[dropcap style=”font-size: 60px; color: #DC943C;”] T [/dropcap]he recent heatwave from hell may have lifted, but the work never stops for wildlife carers who are at the frontline when it comes to caring for distressed, injured or lost native animals.
One of those who willingly volunteer their time to such a task is Nalini Scarfe, who grew up in Warrnambool, but who now lives in Melbourne where she studied orchestral percussion and now works as a music teacher. (Nalini’s parents are the well-known and prolific authors Allan and Wendy Scarfe, who still live in Warrnambool).
If you thought wildlife rescue was all about cuddling cute creatures and bottle-feeding abandoned babies, the reality is that caring for wild animals takes skill, patience and a commitment to work around the clock.
[dropcap style=”font-size: 60px; color: #DC943C;”] D [/dropcap]uring the extended heatwave from January 14 to 17, when temperatures in Melbourne topped 44 degrees, the Wildlife Victoria hotline went into overdrive with hundreds of calls from people reporting dehydrated and heat stressed wildlife.
Nalini, as a qualified carer, found herself looking after 14 ringtail possums – four adults and 10 babies – with the juveniles requiring feeding every four hours.
“I haven’t been this sleep deprived since I was a new Mum 18 years ago!” she joked in a Facebook post.
[dropcap style=”font-size: 60px; color: #DC943C;”] W [/dropcap]hen we contacted Nalini, she also told us about one particular baby brushtail possum that she found on her property during the heatwave…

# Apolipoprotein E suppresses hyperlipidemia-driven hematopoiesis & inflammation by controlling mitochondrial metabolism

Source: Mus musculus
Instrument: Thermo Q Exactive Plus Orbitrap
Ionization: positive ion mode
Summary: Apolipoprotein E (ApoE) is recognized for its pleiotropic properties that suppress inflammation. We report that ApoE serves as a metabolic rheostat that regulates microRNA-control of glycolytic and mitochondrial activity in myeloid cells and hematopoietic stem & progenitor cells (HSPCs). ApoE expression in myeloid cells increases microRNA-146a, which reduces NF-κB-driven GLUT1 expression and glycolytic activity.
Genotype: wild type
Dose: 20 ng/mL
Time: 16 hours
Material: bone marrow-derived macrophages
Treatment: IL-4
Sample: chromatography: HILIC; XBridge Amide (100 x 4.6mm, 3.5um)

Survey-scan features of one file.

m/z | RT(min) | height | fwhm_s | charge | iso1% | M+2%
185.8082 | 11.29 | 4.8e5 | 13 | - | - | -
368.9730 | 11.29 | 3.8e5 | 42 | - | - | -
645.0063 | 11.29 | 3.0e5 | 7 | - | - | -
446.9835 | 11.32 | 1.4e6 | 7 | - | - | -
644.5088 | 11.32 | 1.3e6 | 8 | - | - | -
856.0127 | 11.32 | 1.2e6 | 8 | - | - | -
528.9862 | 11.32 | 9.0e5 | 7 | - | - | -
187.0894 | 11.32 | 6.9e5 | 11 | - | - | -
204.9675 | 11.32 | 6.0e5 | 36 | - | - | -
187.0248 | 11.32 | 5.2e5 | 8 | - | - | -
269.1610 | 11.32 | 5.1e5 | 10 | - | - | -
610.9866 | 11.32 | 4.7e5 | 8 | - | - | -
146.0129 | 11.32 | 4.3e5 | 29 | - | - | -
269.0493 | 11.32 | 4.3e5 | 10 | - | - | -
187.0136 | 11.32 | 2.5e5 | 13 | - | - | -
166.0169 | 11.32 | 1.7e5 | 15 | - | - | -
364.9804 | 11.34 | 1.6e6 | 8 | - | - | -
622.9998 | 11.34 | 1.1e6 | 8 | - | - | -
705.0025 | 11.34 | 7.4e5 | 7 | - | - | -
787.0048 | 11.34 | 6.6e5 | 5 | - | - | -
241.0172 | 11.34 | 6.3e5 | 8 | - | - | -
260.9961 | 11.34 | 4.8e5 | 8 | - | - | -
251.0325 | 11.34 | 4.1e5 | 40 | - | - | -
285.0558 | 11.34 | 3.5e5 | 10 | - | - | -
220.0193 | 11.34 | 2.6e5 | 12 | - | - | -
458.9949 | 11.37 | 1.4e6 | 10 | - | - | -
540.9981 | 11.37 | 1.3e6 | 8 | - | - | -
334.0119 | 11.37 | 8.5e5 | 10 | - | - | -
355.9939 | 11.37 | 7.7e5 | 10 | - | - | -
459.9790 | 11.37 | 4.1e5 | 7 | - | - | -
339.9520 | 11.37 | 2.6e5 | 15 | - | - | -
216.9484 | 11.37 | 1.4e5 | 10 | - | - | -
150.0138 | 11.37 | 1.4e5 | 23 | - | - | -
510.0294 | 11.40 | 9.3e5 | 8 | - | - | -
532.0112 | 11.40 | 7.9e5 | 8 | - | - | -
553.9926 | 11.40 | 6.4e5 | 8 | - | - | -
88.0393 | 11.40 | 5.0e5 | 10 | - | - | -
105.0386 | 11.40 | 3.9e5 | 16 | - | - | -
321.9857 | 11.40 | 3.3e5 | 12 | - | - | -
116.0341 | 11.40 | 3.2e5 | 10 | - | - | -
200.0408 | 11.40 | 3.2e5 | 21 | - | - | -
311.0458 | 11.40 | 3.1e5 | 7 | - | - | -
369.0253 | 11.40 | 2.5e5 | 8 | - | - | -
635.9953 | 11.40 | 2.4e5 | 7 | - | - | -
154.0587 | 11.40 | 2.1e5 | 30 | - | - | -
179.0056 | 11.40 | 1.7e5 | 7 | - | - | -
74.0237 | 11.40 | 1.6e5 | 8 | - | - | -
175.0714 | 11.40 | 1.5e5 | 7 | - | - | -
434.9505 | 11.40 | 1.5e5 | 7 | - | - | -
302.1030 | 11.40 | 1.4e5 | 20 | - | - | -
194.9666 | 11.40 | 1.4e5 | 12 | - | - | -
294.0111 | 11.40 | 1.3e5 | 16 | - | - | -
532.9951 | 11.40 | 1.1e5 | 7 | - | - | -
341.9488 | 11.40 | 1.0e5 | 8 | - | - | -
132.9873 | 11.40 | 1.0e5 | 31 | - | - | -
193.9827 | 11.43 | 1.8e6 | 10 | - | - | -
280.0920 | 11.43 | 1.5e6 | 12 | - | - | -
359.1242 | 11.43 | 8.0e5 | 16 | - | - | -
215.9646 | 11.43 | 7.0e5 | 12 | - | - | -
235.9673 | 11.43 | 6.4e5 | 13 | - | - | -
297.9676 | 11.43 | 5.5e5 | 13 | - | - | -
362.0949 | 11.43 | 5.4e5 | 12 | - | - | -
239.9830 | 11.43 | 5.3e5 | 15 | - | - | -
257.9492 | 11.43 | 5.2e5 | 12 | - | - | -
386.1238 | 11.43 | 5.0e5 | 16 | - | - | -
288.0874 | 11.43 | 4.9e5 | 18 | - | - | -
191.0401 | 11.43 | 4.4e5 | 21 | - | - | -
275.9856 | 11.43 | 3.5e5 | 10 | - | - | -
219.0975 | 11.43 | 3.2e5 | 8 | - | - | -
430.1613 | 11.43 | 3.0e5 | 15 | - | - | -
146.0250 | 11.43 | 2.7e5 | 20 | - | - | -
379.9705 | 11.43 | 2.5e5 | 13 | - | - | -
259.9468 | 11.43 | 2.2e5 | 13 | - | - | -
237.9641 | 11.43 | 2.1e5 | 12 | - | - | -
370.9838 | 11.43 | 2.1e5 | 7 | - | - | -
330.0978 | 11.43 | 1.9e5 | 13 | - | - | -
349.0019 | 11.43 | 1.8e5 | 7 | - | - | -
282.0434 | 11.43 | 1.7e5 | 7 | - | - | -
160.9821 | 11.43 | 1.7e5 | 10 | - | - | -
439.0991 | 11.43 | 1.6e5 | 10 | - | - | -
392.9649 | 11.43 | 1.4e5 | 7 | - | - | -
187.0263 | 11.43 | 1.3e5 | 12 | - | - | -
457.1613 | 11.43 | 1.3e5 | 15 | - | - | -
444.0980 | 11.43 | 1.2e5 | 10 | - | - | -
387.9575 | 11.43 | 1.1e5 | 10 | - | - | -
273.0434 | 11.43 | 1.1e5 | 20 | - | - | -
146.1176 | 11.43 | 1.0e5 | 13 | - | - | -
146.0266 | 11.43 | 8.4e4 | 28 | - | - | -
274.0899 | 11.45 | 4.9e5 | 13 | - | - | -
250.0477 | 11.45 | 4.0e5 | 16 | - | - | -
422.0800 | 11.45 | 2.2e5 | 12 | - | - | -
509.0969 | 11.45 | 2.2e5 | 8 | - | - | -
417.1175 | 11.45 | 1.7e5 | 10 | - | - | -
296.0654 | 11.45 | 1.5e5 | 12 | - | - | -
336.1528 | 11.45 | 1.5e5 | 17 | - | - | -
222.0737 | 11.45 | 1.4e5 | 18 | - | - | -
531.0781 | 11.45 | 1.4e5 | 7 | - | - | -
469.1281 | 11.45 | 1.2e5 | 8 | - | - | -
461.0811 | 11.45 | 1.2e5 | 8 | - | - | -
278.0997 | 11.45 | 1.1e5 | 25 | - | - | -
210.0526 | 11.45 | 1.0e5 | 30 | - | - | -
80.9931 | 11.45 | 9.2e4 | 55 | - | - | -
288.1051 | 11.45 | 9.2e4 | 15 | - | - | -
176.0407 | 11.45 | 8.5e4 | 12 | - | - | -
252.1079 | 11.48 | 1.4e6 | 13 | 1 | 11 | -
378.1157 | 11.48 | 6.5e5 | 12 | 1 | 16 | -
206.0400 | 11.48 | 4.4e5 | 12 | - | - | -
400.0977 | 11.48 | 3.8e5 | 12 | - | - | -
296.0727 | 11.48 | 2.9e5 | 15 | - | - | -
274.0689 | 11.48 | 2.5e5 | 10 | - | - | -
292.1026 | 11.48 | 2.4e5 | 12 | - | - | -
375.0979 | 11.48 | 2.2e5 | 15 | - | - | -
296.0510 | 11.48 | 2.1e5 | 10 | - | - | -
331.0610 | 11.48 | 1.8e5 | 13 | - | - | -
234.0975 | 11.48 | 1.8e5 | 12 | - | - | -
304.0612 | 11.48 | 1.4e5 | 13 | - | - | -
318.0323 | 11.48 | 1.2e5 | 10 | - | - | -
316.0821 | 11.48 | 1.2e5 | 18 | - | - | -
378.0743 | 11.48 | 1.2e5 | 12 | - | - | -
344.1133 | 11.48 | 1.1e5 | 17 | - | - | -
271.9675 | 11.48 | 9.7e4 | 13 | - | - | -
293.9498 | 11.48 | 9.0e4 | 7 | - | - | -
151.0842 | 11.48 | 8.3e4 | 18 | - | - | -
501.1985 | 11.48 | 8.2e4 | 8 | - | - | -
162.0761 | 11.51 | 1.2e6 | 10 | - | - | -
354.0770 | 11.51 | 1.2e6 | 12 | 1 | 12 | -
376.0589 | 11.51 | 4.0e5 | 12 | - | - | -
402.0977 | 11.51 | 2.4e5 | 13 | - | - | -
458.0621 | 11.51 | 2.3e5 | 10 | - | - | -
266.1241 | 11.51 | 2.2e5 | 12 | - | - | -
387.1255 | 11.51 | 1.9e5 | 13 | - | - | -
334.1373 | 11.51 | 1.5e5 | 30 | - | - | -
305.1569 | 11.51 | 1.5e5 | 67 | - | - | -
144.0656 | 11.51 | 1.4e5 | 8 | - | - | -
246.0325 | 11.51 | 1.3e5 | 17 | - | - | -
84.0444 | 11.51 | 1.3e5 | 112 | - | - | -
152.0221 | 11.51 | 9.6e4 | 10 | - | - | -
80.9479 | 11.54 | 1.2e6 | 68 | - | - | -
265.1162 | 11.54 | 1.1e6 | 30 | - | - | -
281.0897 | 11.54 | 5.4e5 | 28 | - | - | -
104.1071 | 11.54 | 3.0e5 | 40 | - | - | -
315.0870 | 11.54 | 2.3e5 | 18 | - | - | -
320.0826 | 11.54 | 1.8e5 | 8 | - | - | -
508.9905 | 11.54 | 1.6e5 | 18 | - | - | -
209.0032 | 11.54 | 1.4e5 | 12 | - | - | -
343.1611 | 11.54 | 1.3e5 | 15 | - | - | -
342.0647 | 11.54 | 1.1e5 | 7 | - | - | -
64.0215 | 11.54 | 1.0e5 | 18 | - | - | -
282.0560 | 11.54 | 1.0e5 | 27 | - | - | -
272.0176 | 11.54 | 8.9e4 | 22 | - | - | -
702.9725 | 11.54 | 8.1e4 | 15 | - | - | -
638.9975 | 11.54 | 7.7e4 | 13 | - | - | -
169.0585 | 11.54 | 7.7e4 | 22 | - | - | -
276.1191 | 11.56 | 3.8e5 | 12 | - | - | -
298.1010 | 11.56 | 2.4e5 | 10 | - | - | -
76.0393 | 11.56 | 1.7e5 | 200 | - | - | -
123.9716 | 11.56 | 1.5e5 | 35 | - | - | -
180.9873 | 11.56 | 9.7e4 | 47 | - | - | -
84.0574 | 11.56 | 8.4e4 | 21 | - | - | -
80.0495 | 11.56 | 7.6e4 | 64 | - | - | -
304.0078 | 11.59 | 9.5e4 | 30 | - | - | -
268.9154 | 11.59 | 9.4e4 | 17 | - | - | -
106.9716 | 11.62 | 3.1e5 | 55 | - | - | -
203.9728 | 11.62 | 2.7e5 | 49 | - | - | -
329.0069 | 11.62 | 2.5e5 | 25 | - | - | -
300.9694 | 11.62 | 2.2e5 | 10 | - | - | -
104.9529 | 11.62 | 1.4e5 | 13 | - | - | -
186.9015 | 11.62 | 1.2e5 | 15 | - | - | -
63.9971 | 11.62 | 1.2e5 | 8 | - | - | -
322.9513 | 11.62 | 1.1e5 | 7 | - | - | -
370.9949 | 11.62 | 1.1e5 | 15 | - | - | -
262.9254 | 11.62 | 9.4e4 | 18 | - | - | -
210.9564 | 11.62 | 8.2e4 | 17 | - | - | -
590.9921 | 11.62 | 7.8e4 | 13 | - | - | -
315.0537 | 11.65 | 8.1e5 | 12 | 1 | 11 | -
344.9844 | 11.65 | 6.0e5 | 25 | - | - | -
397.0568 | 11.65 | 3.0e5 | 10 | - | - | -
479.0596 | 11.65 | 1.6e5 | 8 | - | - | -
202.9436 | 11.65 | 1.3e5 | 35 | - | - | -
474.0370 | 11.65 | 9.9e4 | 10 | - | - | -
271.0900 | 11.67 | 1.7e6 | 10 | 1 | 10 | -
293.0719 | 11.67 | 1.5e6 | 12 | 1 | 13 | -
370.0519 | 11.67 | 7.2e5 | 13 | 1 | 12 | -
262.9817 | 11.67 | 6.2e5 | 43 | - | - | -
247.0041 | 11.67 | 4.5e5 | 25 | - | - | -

[quote] I heard this baby joey squawking in the woodpile at home. Sometimes during extreme heat or due to stress, mothers will drop their (suckling) young in order to survive.
I named him Manic as he was a very anxious young fellow. Feeding time involved him throwing his arms and legs around so wildly that more milk ended up being thrown around the room than went into his mouth.
Generally, care in the first couple of days is more difficult as they don’t like the taste of the formula or the feel of the artificial teat.
As soon as the cool change came through on Friday night, I took him back out to the carport hoping that his mum was hiding somewhere inside and had survived the heat: it would have had to have been extreme in the carport roof under the corrugated metal roofing.
Manic only had to call out once and there was a very noisy crashing and banging as Mum came out of the roof cavity.
I climbed up the ladder and held him out to her. She charged at me and I thought she was going to take my head off: she was the biggest brushy I’ve seen. She didn’t attack me in the end as she was just so happy to have her baby back.
She spent the next half and hour just cleaning him ( I guess he stunk of humans) whilst he put his head in her pouch and drunk like there was no tomorrow….
Apparently the chances of reuniting Mum and joey are good up to five days after the separation, so this was a happy ending.” [/quote]
[dropcap style=”font-size: 60px; color: #DC943C;”] M [/dropcap]anic is just one of many wild animals Nalini has helped over the past five years: the others include heat stressed ducklings, abandoned sugar glider joeys and an echidna hit by a car.
And while Nalini no longer lives in Warrnambool, we think she deserves a coffee next time she is visiting her parents, so Nalini is our second quiet hero for 2014.
[box] The Wildlife Victoria emergency number is 13 000 94535 or its office can be contacted on 03 922 44290 [/box]
Meet some of our other quiet heroes…